Readers Write In #388: Hinduism – Its Philosophy, Science and Politics

Posted on July 26, 2021


(by G Waugh)

I had written a bit about my interest in space and evolution in this piece** almost a year ago. The most interesting part of my space ‘journey’ was the place where Stephen Hawking was to a very great extent able to fully explain what is often meant by ‘The Big Bang’ theory. When I think about it, it doesn’t make any sense at all because the idea of the big bang itself has absolutely nothing to do with the ideas of modern science- the universe was once a tiny, in fact extremely tiny space that had what is called an unimaginably infinite density. Inside that super-tiny space similar to what we see inside a black hole, none of the laws of modern day physics applied. It was tiny for God knows how many billions of years but suddenly one day, at some divine moment, the space exploded and formed almost everything that today’s Universe is so full of- stars and meteors and a lot of residue. That particular moment when that tiny formation burst out when there was absolutely no reason for it to, was the beginning of time, according to Stephen Hawking. And that explosion needless to say, is called ‘The Big Bang’ and this concept is the highest point our modern scientists have reached in their quest to knowing about ourselves- the origins of the Earth that formed us, the origins of the stars that formed the Earth, the origins of the Universe that gave rise to these stars, etc.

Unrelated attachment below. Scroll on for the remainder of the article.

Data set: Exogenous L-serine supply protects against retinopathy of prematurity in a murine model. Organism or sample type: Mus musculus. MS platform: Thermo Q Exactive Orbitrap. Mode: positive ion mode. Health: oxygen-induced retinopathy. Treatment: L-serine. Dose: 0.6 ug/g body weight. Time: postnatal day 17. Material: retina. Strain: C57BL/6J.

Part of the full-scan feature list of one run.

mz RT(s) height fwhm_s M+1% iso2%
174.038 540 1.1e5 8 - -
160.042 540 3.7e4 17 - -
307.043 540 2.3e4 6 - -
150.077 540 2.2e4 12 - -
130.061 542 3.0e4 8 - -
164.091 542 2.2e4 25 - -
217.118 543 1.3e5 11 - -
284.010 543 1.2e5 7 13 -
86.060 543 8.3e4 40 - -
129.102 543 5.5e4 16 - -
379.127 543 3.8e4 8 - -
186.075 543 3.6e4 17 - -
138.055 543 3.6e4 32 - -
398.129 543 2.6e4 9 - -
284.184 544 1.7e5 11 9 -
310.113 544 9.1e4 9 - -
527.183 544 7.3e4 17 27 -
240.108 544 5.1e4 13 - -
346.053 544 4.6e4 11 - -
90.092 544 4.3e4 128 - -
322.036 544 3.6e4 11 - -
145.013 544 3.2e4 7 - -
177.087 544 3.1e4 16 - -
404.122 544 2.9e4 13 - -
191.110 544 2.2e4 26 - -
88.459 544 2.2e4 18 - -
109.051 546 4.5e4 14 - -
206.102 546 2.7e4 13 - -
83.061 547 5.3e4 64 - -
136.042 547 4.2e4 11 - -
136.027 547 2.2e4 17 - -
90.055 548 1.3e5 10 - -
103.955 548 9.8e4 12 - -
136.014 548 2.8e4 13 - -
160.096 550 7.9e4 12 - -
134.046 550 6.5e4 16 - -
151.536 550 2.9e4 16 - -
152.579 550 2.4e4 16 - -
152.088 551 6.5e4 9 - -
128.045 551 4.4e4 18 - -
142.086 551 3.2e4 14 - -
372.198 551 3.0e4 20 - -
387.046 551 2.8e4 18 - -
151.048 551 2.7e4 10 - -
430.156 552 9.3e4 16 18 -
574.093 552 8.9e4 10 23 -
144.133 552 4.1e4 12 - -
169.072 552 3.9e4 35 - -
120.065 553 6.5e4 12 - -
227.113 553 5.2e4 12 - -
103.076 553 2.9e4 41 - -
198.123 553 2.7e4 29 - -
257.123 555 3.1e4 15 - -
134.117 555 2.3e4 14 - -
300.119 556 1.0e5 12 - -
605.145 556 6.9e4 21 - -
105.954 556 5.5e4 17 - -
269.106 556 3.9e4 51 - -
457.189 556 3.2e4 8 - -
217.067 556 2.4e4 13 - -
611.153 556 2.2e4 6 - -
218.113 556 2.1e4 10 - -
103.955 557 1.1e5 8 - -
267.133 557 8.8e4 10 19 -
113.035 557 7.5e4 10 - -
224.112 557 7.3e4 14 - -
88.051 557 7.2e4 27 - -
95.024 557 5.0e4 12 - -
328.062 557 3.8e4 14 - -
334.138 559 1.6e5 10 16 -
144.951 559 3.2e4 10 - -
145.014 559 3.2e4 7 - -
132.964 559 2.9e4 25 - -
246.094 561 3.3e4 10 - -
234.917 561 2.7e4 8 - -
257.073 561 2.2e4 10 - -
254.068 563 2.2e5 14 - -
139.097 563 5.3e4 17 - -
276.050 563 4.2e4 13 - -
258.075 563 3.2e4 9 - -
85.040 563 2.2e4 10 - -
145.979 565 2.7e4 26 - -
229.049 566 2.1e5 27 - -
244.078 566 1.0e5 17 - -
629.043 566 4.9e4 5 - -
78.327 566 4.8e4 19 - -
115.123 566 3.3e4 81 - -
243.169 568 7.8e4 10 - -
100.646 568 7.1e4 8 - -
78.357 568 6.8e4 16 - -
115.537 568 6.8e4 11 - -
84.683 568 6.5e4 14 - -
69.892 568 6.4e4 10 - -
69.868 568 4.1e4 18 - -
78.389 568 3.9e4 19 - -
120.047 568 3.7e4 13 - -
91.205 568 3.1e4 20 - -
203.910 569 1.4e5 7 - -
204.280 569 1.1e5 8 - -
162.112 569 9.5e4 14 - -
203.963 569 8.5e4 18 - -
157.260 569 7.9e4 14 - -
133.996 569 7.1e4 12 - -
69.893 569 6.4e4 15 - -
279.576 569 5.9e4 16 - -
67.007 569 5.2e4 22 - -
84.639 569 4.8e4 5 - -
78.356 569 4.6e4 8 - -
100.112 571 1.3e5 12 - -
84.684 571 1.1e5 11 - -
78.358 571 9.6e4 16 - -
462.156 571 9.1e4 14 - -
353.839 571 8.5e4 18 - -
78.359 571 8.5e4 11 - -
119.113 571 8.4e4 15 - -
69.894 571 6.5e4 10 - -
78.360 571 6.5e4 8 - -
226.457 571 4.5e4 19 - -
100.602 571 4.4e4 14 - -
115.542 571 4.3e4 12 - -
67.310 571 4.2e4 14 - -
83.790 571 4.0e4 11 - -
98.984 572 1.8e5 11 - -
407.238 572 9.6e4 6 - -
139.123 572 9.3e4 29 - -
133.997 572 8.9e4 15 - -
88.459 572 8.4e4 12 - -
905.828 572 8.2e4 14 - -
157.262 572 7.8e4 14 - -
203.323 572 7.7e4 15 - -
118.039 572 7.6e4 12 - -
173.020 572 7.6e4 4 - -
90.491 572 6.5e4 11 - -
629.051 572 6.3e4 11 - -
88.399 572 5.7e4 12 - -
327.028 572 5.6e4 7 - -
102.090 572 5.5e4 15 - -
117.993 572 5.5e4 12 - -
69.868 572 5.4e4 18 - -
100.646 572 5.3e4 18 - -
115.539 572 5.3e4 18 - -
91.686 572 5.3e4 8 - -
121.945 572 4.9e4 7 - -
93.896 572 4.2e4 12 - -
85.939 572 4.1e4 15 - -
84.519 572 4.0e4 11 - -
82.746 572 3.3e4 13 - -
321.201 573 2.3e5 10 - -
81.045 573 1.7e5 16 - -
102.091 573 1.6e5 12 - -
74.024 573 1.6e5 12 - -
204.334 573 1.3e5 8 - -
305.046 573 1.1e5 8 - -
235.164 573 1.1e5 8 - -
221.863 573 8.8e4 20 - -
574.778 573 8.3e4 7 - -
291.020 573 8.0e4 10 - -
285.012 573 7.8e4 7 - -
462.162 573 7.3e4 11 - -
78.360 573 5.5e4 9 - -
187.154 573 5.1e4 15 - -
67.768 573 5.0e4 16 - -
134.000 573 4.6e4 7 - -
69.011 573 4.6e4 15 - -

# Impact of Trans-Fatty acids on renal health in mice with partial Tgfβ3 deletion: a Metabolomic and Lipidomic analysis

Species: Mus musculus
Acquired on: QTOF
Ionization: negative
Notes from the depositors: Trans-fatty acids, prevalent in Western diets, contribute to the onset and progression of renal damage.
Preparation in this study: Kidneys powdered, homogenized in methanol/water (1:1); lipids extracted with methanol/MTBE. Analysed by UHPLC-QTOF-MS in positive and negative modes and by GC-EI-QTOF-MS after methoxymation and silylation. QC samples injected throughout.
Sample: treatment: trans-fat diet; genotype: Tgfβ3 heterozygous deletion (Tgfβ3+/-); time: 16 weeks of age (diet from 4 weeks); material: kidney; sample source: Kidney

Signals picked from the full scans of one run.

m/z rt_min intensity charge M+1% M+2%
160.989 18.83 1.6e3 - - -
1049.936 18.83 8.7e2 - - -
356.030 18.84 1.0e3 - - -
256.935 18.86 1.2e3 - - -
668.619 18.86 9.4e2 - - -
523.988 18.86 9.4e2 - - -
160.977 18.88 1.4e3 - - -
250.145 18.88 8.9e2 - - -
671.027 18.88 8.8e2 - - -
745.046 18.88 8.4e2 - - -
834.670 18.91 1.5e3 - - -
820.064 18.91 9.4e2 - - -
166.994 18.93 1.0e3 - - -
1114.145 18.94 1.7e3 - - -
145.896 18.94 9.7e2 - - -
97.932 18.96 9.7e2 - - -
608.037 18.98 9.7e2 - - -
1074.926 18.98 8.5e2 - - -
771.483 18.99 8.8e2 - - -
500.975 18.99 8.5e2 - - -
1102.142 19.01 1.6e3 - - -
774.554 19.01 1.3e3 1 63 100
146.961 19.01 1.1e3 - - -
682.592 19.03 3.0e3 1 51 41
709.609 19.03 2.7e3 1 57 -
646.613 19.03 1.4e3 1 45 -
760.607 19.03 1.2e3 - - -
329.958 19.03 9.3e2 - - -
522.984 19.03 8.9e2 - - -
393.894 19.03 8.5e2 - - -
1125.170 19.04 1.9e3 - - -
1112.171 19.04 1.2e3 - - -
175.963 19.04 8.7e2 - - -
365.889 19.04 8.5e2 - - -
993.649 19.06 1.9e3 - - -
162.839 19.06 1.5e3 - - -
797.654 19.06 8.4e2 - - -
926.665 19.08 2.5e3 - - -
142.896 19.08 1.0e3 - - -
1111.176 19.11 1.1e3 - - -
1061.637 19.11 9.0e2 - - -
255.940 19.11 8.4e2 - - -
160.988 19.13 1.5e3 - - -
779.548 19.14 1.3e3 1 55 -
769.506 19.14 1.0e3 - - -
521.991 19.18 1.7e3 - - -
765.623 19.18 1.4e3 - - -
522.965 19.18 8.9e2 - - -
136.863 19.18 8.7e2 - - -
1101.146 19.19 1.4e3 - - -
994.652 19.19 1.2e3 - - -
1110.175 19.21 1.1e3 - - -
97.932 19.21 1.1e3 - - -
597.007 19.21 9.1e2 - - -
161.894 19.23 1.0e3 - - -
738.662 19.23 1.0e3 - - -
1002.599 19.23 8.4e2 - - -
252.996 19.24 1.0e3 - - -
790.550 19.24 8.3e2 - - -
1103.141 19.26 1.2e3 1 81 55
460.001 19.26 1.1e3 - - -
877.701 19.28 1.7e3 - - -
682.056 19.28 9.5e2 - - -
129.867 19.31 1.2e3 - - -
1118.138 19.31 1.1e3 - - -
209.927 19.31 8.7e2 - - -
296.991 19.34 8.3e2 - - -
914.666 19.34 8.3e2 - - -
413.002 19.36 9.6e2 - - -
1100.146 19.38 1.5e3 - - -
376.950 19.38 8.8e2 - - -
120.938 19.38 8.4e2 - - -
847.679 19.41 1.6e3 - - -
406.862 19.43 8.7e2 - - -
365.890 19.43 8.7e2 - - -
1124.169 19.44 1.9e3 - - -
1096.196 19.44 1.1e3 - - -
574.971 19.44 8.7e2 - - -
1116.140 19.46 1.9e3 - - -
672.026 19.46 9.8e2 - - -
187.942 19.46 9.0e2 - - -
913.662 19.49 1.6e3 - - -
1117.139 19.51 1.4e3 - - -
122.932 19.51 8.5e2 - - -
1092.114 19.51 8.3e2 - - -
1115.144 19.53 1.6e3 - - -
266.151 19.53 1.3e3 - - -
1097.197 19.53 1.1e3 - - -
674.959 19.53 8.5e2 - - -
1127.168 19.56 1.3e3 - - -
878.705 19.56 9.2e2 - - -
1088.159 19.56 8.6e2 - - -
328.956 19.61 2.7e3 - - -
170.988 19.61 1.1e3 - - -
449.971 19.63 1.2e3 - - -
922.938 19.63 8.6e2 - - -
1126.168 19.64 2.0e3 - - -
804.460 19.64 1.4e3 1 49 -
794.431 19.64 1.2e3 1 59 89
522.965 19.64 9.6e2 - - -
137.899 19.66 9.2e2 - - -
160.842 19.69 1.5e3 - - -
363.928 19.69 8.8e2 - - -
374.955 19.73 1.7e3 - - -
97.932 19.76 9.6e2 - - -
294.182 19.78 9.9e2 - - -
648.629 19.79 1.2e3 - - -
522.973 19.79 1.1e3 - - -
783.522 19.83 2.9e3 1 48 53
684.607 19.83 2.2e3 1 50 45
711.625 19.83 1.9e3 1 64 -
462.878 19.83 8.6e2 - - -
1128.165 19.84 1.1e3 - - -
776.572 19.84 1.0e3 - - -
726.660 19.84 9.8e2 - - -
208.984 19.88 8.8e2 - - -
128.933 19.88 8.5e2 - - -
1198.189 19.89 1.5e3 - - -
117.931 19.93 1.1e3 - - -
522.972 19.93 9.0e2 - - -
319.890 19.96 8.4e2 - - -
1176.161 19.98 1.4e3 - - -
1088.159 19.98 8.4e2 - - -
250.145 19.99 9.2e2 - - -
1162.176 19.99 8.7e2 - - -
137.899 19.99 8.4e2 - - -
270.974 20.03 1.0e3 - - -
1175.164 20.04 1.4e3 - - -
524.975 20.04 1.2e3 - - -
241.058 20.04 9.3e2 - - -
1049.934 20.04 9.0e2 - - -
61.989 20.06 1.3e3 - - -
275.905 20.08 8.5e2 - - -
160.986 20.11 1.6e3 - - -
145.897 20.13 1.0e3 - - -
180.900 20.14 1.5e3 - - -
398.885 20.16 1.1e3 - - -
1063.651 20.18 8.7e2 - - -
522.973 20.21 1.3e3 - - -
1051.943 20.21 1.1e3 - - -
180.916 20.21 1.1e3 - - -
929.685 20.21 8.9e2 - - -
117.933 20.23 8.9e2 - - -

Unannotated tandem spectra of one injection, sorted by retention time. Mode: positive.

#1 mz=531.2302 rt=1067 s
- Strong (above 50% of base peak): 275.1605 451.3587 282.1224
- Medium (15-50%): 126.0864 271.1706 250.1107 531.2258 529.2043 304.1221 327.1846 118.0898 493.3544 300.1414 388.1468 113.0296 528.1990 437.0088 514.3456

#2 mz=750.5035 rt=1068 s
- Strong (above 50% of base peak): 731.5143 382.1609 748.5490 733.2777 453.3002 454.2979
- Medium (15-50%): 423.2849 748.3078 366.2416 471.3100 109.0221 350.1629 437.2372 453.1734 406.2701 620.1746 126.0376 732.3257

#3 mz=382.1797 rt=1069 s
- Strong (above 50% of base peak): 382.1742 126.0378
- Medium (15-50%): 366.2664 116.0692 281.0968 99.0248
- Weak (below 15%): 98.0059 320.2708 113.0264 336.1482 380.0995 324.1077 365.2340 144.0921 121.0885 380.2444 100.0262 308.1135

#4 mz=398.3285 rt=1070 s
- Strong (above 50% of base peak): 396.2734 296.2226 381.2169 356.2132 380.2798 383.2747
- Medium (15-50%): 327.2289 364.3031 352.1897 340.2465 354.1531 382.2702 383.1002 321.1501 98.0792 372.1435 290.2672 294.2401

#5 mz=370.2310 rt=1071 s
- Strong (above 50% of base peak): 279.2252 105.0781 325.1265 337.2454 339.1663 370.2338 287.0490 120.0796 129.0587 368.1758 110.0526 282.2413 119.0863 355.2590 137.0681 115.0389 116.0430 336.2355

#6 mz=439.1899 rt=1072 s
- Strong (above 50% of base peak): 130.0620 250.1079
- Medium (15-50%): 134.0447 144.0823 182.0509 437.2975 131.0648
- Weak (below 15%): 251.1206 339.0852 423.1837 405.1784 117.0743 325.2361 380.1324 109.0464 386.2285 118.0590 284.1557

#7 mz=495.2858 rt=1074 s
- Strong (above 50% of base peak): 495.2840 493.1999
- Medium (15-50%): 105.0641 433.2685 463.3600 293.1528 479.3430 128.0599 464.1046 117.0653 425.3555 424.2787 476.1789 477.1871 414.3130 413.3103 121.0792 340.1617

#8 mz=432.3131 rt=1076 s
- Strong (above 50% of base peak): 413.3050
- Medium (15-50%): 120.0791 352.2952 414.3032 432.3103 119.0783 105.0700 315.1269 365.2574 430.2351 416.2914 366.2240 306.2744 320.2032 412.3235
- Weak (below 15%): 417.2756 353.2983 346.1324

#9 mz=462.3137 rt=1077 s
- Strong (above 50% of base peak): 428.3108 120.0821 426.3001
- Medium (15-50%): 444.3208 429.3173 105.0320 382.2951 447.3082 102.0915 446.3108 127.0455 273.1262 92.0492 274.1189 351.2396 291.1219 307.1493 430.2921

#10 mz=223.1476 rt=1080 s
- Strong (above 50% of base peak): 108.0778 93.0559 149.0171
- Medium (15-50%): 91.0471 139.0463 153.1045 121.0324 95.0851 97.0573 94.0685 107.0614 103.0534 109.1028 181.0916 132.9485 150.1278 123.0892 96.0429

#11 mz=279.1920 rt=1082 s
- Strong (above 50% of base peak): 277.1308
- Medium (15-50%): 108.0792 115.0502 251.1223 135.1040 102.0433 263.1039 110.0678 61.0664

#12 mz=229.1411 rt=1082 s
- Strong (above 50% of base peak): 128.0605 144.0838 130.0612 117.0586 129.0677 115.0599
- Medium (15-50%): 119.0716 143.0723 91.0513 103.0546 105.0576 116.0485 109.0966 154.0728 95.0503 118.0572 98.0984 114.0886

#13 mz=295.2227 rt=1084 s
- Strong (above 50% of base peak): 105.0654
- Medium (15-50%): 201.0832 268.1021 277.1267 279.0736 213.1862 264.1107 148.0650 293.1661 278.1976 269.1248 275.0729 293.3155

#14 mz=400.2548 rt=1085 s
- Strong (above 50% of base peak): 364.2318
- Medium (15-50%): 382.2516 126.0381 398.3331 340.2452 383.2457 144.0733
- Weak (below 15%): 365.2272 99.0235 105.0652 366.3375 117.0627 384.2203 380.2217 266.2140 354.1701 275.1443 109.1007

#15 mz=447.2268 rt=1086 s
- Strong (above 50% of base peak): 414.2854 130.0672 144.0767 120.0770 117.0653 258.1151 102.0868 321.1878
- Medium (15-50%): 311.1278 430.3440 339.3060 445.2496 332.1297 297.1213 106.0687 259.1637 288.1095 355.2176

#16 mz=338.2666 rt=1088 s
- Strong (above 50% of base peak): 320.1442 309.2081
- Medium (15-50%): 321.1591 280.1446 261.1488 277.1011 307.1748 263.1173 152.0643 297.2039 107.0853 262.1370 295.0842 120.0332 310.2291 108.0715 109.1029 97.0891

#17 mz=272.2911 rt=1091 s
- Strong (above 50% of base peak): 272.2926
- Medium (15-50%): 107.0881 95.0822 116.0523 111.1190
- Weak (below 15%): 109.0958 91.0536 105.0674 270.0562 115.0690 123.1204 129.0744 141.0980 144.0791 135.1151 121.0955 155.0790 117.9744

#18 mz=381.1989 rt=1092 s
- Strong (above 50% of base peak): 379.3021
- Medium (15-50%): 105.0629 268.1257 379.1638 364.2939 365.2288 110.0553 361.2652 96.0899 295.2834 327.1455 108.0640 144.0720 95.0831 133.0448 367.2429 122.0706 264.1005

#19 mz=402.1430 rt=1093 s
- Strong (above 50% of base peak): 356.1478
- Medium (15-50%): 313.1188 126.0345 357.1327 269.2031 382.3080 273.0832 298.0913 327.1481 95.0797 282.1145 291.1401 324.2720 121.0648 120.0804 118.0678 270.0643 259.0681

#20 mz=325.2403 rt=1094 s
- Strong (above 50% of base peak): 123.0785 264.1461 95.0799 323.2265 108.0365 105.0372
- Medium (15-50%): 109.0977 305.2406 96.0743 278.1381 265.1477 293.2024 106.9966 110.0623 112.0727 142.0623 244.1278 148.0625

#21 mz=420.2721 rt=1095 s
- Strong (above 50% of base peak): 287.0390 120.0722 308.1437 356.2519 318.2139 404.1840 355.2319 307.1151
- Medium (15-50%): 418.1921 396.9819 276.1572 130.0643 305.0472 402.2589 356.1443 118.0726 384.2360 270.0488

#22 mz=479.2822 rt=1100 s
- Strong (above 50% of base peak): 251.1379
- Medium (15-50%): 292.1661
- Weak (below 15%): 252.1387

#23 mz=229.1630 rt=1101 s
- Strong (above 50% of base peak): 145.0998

For centuries together, our understanding of the Earth was in fact, pretty much confined to the idea that it was the Sun that kept travelling around us leading to days and nights and it took a lot of time for us to come out of that naïve understanding. Einstein’s arrival on the scene changed things for the better and the last century- the twentieth was the period when enormous advances were achieved in this discipline and our understanding of the universe, its purpose, its laws and its supposed destination became clearer by the day. And modern science today, of course derives a lot of pleasure and pride in the achievement it has made so far and in trying to answer these primal, extremely difficult questions it has succeeded to an extent, even in shaping our futures for the better.


As many of you might be knowing, my inclination in politics has always been towards the Left- that particular end of the spectrum whose origins were often profoundly European and to an extent, to put it simply, completely anti-traditionalist. The Left leaders of today, many of them I have to admit have a strong antipathy to whatever that is Oriental- they hate traditional medicine, traditional ideas of society and even something that is as valuable as the Yoga. Recently I saw a small piece in The Hindu where the current general Secretary of the CPI(M), Sitaram Yechury had referred to the various ‘asanas’ in Yoga comparing them with the stretching movements that dogs make as soon as they wake up from sleep. In fact, I completely understood his disenchantment with it since Yoga today is often associated with modern day Godmen and their variants of customized, consumer-friendly, packaged ‘religion’.